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April 18, 2024

Todd Gilliland on superspeedway lessons from McDowell, dad with strong ‘Dega shot ahead

As the 2024 NASCAR Cup Series slate enters its second quarter this weekend at Talladega Superspeedway (3 p.m. ET, FOX, MRN Radio, SiriusXM NASCAR Radio), Ford Performance is stuck in its longest dry spell to start a season since 2010 — but there’s a high chance it ends on the high banks Sunday.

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Though winless through the first nine races this year, the manufacturer’s entries at drafting tracks have been unparalleled in speed recently, collecting six of the past seven poles (and 13 of 14 front-row starting spots), 11 of 14 stage wins, 965 of 1,452 laps led and three of the past seven race wins.

The eyes then look to a particular Ford driver who’s led the most drafting track laps of any driver this year (74) and has been there at the end of the past few races down in Alabama to put together a splendid 9.67 average finish in the last three ‘Dega races.

Ford’s streak-snapper? Well, it might just be No. 38 Front Row Motorsports driver Todd Gilliland.

MORE: Full Talladega schedule | ‘Dega surprise winners

“I think there’s definitely been a tough start to the season just as far as not being able to win with the Ford yet, but we know our Dark Horse Mustangs have a lot of speed, and I definitely think they’re all-around the best cars when they show up to the superspeedways,” Gilliland told “Obviously, we still have a long ways to go in every area — as racers, we’re really never satisfied, I would say — but this weekend, we definitely feel like we should be strong.”

Of course, having speed and knowing what to do with it are two separate parts of the equation, but Gilliland has shown early in his Cup Series career that superspeedway racing and working in the draft come naturally to him. Maneuvering around drafting tracks is as much about getting to the front as it is picking up what your car is capable of within the pack itself, and as laps tick off, the game becomes a tug-of-war between learning and surviving.

Scoot through the wrecks, know what your car can do on that last lap and who your friends are and maybe, just maybe — you’ve got a shot.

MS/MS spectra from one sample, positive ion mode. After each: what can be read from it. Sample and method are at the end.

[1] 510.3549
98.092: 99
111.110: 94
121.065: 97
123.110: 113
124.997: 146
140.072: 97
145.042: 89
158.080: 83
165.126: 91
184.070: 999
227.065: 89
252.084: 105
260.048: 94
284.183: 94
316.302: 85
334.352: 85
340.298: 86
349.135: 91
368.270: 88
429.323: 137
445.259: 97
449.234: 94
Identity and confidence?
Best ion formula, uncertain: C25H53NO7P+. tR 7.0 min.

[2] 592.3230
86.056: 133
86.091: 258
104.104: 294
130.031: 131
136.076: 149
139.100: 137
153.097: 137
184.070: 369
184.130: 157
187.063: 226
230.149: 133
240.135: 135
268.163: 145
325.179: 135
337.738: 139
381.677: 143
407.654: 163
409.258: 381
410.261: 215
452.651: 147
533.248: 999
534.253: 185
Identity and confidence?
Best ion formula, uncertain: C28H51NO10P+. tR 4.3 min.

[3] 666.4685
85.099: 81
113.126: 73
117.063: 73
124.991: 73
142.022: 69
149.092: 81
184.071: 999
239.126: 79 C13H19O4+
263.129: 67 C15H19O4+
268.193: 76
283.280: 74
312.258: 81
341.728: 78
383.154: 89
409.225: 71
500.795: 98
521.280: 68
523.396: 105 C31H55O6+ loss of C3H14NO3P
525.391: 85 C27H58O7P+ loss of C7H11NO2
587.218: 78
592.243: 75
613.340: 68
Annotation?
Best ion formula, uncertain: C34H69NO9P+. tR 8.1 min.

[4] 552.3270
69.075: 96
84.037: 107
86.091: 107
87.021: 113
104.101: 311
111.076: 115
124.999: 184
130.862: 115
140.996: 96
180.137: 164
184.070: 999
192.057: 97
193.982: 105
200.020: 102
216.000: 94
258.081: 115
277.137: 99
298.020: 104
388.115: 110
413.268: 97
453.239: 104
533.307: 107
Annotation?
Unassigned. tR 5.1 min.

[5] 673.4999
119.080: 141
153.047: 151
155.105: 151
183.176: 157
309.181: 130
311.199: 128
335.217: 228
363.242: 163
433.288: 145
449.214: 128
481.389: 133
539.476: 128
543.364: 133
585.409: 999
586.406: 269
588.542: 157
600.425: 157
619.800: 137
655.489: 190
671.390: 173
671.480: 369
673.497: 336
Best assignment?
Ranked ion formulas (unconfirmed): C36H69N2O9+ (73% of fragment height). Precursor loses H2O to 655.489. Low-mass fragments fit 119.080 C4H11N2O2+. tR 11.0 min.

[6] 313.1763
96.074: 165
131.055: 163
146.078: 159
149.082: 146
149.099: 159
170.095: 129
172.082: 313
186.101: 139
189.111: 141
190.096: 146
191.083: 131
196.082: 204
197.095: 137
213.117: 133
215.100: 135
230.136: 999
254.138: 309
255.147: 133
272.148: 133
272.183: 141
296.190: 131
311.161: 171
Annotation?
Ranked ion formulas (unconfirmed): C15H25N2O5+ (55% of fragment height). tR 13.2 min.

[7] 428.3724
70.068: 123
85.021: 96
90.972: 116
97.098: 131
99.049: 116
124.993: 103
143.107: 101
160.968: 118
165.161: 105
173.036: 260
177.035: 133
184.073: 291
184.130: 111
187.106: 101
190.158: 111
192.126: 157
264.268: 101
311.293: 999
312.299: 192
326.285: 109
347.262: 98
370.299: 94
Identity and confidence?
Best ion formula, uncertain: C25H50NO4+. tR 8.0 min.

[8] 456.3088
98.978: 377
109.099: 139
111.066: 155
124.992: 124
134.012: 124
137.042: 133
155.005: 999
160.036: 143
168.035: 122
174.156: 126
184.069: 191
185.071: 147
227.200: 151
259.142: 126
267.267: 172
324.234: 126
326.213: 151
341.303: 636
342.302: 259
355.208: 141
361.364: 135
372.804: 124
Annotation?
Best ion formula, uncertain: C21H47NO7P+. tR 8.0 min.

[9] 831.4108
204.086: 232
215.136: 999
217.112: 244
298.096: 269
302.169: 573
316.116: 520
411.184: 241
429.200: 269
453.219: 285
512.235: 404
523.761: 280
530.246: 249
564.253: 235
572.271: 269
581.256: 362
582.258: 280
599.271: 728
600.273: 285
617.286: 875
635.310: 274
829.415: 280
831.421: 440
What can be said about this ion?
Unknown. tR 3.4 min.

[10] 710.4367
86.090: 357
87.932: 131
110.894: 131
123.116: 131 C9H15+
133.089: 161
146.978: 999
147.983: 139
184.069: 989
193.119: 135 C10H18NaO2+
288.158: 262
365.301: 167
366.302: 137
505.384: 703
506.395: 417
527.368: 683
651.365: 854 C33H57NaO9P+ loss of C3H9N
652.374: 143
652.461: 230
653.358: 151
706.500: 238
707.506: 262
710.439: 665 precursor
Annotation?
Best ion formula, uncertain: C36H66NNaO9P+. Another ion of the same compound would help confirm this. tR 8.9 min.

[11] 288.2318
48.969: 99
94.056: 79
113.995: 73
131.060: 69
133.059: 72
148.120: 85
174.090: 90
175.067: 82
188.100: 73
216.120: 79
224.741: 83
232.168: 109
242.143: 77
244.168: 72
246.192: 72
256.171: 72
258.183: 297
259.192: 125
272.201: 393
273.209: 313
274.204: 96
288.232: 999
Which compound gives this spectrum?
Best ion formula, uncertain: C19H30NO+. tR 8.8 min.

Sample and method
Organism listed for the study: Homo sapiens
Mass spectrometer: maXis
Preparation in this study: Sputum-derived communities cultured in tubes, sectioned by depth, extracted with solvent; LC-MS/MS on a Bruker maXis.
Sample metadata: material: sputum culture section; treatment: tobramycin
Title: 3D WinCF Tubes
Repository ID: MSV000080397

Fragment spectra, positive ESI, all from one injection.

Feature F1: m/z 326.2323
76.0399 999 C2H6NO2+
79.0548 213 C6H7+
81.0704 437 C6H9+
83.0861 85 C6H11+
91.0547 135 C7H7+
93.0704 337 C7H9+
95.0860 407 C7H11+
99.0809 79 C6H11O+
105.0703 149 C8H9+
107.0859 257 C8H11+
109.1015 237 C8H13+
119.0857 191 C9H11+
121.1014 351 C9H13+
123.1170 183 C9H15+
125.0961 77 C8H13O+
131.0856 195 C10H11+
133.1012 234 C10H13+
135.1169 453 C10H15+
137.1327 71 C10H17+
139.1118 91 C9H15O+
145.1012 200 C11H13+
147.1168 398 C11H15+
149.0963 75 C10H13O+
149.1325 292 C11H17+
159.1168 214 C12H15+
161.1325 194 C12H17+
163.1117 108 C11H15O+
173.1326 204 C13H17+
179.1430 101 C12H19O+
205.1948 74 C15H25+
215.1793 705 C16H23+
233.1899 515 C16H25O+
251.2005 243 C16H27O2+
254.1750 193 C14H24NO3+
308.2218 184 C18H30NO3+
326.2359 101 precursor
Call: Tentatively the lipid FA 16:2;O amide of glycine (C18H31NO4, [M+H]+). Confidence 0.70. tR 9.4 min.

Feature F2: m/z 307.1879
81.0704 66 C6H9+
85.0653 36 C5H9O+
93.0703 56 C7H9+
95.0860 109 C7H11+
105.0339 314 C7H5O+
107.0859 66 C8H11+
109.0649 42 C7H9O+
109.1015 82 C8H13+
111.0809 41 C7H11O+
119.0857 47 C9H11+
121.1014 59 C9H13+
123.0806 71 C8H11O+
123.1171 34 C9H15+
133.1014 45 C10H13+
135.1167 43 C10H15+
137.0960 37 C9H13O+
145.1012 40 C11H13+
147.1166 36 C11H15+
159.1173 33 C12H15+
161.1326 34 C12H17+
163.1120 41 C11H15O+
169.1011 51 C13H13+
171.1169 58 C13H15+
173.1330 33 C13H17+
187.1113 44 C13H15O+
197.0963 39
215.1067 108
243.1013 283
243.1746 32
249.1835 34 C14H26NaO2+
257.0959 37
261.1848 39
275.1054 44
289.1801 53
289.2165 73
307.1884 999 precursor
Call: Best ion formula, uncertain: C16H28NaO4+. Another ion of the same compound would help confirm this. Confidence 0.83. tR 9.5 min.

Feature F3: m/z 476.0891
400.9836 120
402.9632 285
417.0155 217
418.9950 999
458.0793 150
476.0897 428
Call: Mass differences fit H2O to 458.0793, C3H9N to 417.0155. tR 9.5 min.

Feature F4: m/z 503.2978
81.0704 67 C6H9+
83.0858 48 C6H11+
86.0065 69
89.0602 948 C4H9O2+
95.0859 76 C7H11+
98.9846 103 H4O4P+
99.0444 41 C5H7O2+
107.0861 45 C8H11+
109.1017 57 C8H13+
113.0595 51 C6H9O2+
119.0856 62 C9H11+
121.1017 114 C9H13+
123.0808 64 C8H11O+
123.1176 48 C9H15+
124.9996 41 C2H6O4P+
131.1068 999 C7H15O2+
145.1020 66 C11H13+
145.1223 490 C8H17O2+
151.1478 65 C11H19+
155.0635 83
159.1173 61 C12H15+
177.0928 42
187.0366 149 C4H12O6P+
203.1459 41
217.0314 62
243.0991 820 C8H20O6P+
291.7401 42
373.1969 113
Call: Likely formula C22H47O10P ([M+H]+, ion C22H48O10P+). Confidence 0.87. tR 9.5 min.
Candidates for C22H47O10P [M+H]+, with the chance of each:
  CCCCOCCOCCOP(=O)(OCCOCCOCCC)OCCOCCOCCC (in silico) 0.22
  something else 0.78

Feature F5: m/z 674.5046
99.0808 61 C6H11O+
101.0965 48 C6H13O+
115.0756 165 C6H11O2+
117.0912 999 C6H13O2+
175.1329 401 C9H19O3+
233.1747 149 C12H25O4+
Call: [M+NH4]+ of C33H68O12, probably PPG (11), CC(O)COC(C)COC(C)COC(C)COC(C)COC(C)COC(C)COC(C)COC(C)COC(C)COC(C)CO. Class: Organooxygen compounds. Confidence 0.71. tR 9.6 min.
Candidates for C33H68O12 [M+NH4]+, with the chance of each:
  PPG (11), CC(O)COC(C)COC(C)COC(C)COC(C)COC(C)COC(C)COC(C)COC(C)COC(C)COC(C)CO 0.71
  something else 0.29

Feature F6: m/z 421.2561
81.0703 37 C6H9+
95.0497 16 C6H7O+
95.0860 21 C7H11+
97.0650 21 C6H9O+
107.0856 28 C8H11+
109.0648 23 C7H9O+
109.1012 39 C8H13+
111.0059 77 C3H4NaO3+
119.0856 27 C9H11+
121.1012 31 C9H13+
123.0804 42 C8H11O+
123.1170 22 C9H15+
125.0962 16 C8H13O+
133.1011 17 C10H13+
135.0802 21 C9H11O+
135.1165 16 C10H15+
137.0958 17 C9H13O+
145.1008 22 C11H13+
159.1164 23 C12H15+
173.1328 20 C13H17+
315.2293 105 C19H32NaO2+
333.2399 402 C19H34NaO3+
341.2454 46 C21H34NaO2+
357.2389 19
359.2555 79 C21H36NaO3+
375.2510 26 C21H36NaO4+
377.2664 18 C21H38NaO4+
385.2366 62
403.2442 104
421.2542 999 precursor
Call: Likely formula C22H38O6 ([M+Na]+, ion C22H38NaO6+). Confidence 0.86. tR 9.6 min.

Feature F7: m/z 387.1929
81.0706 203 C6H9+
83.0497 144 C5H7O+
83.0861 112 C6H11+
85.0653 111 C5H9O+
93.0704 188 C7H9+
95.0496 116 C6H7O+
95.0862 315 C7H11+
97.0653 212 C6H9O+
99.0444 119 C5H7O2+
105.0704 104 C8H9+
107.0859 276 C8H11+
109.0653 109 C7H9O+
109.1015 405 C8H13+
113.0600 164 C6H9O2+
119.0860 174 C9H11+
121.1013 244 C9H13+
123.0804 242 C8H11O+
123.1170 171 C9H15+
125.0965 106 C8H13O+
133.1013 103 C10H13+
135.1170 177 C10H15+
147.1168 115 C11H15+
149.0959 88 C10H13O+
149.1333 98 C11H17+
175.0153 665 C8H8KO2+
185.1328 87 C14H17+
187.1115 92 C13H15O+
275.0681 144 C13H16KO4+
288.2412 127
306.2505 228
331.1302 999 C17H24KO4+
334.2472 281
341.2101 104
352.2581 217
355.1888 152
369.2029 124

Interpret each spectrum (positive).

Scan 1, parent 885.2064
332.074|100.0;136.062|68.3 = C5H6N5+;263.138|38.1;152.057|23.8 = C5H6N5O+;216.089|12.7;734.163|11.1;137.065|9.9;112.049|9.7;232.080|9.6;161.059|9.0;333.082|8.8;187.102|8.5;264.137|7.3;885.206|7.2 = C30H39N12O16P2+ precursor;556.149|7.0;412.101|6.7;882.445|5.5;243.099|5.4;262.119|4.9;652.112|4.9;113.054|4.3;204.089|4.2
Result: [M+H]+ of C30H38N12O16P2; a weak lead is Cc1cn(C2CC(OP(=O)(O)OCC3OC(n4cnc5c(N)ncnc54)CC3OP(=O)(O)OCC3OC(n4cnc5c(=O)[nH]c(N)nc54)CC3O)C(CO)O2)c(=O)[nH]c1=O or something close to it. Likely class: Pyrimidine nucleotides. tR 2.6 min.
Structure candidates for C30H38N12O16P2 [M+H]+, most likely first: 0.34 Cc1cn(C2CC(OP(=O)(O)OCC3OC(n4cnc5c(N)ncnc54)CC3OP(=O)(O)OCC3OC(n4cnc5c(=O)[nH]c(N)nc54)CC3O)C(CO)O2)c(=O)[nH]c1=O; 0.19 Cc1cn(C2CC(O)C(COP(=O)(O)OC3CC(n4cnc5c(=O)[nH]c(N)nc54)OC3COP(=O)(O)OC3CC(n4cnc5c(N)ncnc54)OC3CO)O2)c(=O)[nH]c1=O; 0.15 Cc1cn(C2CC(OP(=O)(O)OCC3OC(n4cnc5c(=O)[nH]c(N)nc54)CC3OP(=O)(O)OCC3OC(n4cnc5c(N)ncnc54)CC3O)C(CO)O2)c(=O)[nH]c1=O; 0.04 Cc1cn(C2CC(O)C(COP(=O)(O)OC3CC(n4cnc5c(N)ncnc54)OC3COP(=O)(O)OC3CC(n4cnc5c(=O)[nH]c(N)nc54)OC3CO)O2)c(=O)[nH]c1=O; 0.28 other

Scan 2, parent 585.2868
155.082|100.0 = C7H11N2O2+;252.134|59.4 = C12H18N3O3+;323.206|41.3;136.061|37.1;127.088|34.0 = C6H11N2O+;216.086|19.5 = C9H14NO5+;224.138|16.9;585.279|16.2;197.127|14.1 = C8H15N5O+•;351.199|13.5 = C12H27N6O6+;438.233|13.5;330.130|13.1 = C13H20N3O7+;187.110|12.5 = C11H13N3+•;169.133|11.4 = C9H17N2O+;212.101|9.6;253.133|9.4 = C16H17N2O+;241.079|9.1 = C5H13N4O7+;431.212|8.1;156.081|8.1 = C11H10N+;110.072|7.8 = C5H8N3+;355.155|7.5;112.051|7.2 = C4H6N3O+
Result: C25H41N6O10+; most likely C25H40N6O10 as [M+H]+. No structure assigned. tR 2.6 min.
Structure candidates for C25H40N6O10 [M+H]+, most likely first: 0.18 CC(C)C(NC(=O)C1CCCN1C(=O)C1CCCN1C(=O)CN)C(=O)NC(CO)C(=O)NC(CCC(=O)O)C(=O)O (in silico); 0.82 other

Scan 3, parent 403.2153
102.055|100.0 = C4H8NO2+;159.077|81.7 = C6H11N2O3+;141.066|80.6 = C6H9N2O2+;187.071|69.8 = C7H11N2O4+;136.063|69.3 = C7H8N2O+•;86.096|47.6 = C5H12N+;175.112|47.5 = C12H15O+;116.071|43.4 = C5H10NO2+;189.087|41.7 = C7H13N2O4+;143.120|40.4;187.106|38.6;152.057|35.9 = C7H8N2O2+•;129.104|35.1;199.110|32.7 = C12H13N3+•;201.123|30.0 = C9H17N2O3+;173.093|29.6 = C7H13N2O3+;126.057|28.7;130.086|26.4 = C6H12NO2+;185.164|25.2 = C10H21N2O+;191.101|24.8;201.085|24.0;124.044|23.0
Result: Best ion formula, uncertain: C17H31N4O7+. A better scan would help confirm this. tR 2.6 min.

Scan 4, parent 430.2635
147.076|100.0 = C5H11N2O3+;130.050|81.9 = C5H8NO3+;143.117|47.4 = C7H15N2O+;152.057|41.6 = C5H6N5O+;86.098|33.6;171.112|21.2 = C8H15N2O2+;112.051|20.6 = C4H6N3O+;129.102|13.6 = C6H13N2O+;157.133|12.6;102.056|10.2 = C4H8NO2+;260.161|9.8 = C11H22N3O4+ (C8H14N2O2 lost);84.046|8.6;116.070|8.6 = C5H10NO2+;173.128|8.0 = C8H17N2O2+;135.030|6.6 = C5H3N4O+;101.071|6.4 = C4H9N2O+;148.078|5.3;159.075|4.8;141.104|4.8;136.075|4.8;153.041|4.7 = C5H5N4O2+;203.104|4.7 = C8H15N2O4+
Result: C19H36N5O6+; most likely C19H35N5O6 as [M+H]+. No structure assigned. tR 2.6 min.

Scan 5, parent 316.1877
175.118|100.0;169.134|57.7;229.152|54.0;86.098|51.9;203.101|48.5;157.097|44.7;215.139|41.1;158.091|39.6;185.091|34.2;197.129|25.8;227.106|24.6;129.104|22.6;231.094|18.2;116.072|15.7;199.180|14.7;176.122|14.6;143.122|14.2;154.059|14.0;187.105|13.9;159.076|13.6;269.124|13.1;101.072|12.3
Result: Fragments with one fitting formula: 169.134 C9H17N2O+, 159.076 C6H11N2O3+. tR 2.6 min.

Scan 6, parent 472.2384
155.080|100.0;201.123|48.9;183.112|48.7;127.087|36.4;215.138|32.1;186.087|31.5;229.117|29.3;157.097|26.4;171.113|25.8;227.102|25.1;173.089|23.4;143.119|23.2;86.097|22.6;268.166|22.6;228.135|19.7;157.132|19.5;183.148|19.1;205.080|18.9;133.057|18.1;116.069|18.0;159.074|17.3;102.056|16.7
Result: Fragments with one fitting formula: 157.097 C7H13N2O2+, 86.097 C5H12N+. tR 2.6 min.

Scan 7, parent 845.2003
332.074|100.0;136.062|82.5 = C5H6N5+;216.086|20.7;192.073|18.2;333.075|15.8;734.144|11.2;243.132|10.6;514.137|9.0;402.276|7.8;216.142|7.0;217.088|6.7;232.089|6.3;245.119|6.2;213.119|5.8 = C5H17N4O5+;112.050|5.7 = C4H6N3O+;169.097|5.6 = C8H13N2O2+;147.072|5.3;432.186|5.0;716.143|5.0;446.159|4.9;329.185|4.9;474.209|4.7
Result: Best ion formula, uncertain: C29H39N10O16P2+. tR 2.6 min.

“Really, these races just start from the drop of the green flag, even if it’s just semi-riding around, but you’re really just learning what your car is capable of and what everyone else is feeling out there; just trying to build a good notebook for the end of the race,” said Gilliland, currently in his third year of full-time Cup competition. ” … For me, it’s kind of about balancing expectations. It’s pretty unpredictable. You have a pretty good chance, I guess, of kind of getting caught up in a wreck, right? Whether it’s your doing, someone else’s doing. But at the same time, I definitely have a lot of high expectations that we’re gonna bring fast Ford Mustangs to the race track again, just like we started out the season really strong at Daytona and Atlanta.”

And honestly, that shouldn’t come as a surprise.

todd gilliland talks to michael mcdowell
Tim Nwachukwu | Getty Images

Front Row has consistently proven to be among the most competitive teams on drafting tracks, and Gilliland has two of the more respected racers of the past decade-plus at those venues as direct resources in teammate Michael McDowell and his father, David Gilliland — a former driver for Front Row and Daytona 500 pole winner himself. They’ve both offered the younger Gilliland a bevy of advice on how to last in these races and position yourself for a strong finish.